While Star Wars Destiny may primarily be a game of one-on-one face-to-face head-to-head lightsaber-to-lightsaber combat, it is possible to play with more than two people. The problem I’ve found, however, is that one poor person becomes a target, and has to fend off attackers on all sides. With that in mind I bring to you: The Bounty Hunter Multiplayer Variant!
To get started, you’ll do all of the things from the Multiplayer section of the Rules Reference on Fantasy Flight’s Destiny website (page 20 in the PDF document, for those keeping score at home or in the cabin of their starship). Each player will be randomly seated, and everyone will roll off to determine the choice of Battlefield. Remember: In Multiplayer, the players whose Battlefields are not chosen only get one shield to apply to a character (and not the standard two in a one-on-one game). There is one more step that sets the Bounty Hunter variant apart, and that is assigning the “Contracts”.
Before play begins, each player will write their name on a piece of paper. You can also add a quick doodle, or a Mynock Knock joke… that is completely up to the individual player. The important thing is that the papers are shuffled, and one is passed out to each player. Once you have the name, you have your opponent. A player can only attack the person who is listed on their piece of paper, or a player that has attacked them first (with a direct attack from either dice or a card effect). If an attack that hits all opponents damages you, but you don’t have the instigator’s name, then you cannot attack them. You were just in the wrong place at the wrong time. If you were lucky enough to draw your own name, then congratulations! You can attack anyone! Just remember: they can retaliate, so keep that in mind when antagonizing your “friends”.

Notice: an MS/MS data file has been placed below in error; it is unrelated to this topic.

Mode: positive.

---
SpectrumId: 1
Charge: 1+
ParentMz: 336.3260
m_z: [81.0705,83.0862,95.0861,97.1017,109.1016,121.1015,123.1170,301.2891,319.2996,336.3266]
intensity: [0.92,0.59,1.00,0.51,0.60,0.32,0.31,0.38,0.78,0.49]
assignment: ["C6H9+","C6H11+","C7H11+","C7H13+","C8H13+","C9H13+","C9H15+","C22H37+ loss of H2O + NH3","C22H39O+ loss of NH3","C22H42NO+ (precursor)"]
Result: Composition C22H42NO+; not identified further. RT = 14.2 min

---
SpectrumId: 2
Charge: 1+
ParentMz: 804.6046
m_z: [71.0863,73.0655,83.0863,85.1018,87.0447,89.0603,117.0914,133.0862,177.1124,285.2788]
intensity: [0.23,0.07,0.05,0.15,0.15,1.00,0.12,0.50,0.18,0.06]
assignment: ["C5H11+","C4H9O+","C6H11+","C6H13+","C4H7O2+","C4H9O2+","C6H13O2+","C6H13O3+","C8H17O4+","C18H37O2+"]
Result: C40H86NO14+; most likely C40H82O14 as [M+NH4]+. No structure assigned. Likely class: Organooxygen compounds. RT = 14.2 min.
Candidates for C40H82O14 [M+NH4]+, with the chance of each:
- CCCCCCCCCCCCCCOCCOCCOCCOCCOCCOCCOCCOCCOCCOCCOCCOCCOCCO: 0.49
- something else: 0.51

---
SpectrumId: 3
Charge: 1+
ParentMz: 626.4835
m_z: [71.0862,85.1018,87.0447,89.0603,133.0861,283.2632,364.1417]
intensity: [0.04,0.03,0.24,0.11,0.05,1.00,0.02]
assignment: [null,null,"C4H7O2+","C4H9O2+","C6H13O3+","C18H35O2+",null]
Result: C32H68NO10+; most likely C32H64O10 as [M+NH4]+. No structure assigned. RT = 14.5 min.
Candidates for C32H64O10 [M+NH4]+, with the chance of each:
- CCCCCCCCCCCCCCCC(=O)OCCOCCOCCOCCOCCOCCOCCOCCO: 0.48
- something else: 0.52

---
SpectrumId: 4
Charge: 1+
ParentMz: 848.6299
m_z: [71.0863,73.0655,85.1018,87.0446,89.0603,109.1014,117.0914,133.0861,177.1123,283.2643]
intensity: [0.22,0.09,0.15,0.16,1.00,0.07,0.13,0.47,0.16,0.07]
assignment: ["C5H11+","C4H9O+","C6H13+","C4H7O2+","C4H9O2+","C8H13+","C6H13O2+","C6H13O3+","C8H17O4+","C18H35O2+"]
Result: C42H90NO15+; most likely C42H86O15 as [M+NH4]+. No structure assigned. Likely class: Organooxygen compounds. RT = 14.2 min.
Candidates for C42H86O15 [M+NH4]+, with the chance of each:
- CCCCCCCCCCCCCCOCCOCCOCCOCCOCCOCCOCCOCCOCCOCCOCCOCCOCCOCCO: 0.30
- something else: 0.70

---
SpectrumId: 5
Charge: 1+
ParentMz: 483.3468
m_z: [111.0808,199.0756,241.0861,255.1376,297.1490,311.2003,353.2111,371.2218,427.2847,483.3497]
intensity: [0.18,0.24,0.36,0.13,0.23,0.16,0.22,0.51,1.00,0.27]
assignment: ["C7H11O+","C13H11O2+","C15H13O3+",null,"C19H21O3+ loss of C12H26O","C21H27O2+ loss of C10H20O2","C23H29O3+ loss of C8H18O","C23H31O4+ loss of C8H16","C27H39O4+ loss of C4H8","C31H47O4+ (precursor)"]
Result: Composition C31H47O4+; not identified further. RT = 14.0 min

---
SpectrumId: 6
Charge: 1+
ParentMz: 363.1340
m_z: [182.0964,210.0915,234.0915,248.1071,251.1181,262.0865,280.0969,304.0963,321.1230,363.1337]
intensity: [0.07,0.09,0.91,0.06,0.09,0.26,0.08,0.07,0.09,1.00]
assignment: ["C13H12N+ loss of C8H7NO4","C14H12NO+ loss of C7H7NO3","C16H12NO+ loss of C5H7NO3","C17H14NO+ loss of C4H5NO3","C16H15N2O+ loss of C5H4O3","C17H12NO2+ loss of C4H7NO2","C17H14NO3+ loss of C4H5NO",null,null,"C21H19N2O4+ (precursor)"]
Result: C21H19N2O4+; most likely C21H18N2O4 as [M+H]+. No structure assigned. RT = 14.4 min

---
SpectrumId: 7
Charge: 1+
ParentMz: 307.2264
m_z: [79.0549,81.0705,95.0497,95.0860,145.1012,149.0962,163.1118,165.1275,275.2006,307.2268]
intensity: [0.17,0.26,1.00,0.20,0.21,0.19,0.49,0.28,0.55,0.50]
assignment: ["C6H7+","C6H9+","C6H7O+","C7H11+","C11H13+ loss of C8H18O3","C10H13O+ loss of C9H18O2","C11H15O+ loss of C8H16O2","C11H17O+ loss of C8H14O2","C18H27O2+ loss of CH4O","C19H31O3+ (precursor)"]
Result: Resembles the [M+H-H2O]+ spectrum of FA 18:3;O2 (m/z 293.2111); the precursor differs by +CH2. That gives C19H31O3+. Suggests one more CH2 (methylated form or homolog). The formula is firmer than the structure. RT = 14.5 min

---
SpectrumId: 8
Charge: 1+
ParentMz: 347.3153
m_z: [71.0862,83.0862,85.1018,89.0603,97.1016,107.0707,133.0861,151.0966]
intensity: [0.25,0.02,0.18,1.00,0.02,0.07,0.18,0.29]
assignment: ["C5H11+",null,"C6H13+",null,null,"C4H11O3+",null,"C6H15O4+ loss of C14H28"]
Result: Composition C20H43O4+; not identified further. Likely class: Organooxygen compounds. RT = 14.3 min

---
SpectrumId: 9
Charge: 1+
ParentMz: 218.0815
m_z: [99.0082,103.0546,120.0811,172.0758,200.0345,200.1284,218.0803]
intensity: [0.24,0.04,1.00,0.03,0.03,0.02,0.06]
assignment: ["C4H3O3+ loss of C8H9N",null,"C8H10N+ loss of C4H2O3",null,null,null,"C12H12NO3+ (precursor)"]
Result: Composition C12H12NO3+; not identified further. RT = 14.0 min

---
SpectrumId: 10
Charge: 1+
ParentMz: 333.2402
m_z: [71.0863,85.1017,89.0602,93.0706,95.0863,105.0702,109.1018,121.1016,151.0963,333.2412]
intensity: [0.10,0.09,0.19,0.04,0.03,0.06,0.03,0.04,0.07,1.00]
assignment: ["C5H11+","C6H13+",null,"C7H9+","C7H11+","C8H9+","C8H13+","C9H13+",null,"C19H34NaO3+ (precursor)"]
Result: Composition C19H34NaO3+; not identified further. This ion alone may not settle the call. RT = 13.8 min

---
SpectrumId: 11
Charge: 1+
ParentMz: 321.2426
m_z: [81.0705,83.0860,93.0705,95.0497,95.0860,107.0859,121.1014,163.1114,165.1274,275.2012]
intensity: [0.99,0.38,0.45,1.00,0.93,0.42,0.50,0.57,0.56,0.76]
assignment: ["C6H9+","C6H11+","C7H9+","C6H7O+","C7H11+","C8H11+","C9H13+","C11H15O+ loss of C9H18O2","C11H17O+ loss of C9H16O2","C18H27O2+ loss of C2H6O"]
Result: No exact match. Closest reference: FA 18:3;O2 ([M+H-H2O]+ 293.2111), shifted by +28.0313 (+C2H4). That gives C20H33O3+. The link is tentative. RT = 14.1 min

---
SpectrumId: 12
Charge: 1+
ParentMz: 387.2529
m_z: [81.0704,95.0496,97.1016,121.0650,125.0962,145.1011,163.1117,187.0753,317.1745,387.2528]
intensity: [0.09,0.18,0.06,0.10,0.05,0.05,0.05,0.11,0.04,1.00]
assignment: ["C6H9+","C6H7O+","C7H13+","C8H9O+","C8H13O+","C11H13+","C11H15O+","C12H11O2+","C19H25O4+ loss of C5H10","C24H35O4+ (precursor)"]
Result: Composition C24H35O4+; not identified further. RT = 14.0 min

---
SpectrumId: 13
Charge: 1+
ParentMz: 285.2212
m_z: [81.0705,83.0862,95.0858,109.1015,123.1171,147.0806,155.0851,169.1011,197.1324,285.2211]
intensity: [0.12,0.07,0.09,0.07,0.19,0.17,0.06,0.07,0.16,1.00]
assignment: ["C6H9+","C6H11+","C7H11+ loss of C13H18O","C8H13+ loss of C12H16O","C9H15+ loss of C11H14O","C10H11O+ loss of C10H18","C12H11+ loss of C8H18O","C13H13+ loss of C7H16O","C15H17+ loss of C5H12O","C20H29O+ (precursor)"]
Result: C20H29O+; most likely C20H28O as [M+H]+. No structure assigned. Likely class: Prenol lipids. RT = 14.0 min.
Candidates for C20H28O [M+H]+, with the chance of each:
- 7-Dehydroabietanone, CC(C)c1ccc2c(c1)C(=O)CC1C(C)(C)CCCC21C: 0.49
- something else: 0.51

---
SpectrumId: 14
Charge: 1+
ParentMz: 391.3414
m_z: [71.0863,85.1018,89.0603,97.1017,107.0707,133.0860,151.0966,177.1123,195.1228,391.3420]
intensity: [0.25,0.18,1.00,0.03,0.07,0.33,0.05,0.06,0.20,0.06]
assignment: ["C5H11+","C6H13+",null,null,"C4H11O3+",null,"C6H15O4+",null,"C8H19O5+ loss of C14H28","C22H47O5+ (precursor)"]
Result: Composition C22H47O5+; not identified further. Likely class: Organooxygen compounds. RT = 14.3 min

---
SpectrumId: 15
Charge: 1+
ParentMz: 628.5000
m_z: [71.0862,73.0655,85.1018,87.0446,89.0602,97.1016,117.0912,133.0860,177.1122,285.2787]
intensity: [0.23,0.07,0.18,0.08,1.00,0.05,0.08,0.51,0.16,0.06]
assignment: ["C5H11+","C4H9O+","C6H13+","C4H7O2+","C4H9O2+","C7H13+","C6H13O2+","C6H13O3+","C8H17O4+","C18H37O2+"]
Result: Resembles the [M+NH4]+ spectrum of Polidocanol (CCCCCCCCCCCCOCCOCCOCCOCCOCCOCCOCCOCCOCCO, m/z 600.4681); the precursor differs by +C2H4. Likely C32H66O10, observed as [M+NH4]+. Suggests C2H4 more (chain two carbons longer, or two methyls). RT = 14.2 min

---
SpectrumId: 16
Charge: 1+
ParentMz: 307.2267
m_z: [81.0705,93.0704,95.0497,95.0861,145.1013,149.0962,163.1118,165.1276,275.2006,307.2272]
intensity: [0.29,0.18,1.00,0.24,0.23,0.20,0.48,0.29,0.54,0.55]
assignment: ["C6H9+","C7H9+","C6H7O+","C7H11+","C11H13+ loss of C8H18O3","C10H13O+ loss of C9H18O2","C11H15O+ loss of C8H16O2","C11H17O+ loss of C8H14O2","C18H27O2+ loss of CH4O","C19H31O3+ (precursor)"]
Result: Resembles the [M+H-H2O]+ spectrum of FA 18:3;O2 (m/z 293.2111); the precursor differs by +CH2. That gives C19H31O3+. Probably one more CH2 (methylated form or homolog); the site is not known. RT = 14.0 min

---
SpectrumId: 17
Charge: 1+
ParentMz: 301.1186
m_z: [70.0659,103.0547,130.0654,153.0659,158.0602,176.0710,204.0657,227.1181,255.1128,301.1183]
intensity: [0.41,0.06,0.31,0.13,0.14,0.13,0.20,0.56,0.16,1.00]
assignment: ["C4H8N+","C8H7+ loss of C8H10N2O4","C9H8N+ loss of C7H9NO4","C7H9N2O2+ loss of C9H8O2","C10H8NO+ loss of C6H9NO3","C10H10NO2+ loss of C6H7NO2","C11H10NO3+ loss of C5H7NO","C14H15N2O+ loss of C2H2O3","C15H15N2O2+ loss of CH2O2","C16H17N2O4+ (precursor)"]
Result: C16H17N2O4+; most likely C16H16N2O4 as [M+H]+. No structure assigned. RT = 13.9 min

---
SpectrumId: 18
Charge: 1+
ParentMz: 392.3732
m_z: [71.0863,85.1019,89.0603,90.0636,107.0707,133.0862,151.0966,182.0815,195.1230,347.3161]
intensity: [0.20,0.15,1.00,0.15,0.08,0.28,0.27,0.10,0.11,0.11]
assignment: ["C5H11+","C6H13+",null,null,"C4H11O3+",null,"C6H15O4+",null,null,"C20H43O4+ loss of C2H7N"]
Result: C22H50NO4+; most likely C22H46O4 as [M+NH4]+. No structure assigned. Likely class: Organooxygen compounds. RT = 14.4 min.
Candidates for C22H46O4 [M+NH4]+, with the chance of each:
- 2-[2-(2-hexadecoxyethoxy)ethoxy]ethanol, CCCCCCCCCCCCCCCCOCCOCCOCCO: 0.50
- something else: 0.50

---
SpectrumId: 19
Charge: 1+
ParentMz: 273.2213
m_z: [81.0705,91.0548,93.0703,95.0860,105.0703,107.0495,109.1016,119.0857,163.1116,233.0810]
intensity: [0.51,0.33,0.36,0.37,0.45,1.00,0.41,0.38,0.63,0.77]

When a player is defeated by damage, their Contract goes to the person who dealt the killing blow to their final character. If a player loses by running out of cards, then their target is assigned to the player who had their contract. And, if a defeated player had their own name, then their Contract goes to the player to their left (who continues pursuing the target they had been chasing before). Once a Contract has been passed to a new player, that player treats it as if they have just received it! So, if Sue kills all of Robert’s characters, and Robert had Diane’s name… then Diane had better watch out for Sue!
I’m just kidding. Disintegrations are encouraged.
Winning the Game
The winner of the game will be the final player left standing. If the final players would lose simultaneously, then the winner will be the person (or droid, or otherwise sentient being) who collected the most bounties (received the most slips of paper from defeated opponents). If all players have the same number of Contracts in front of them, then the player controlling the Battlefield wins!
Are you sick of standard multiplayer free-for-all battle royales? Give Bounty Hunter a try today! Just remember: you aren’t the only one trying to collect on those Contracts…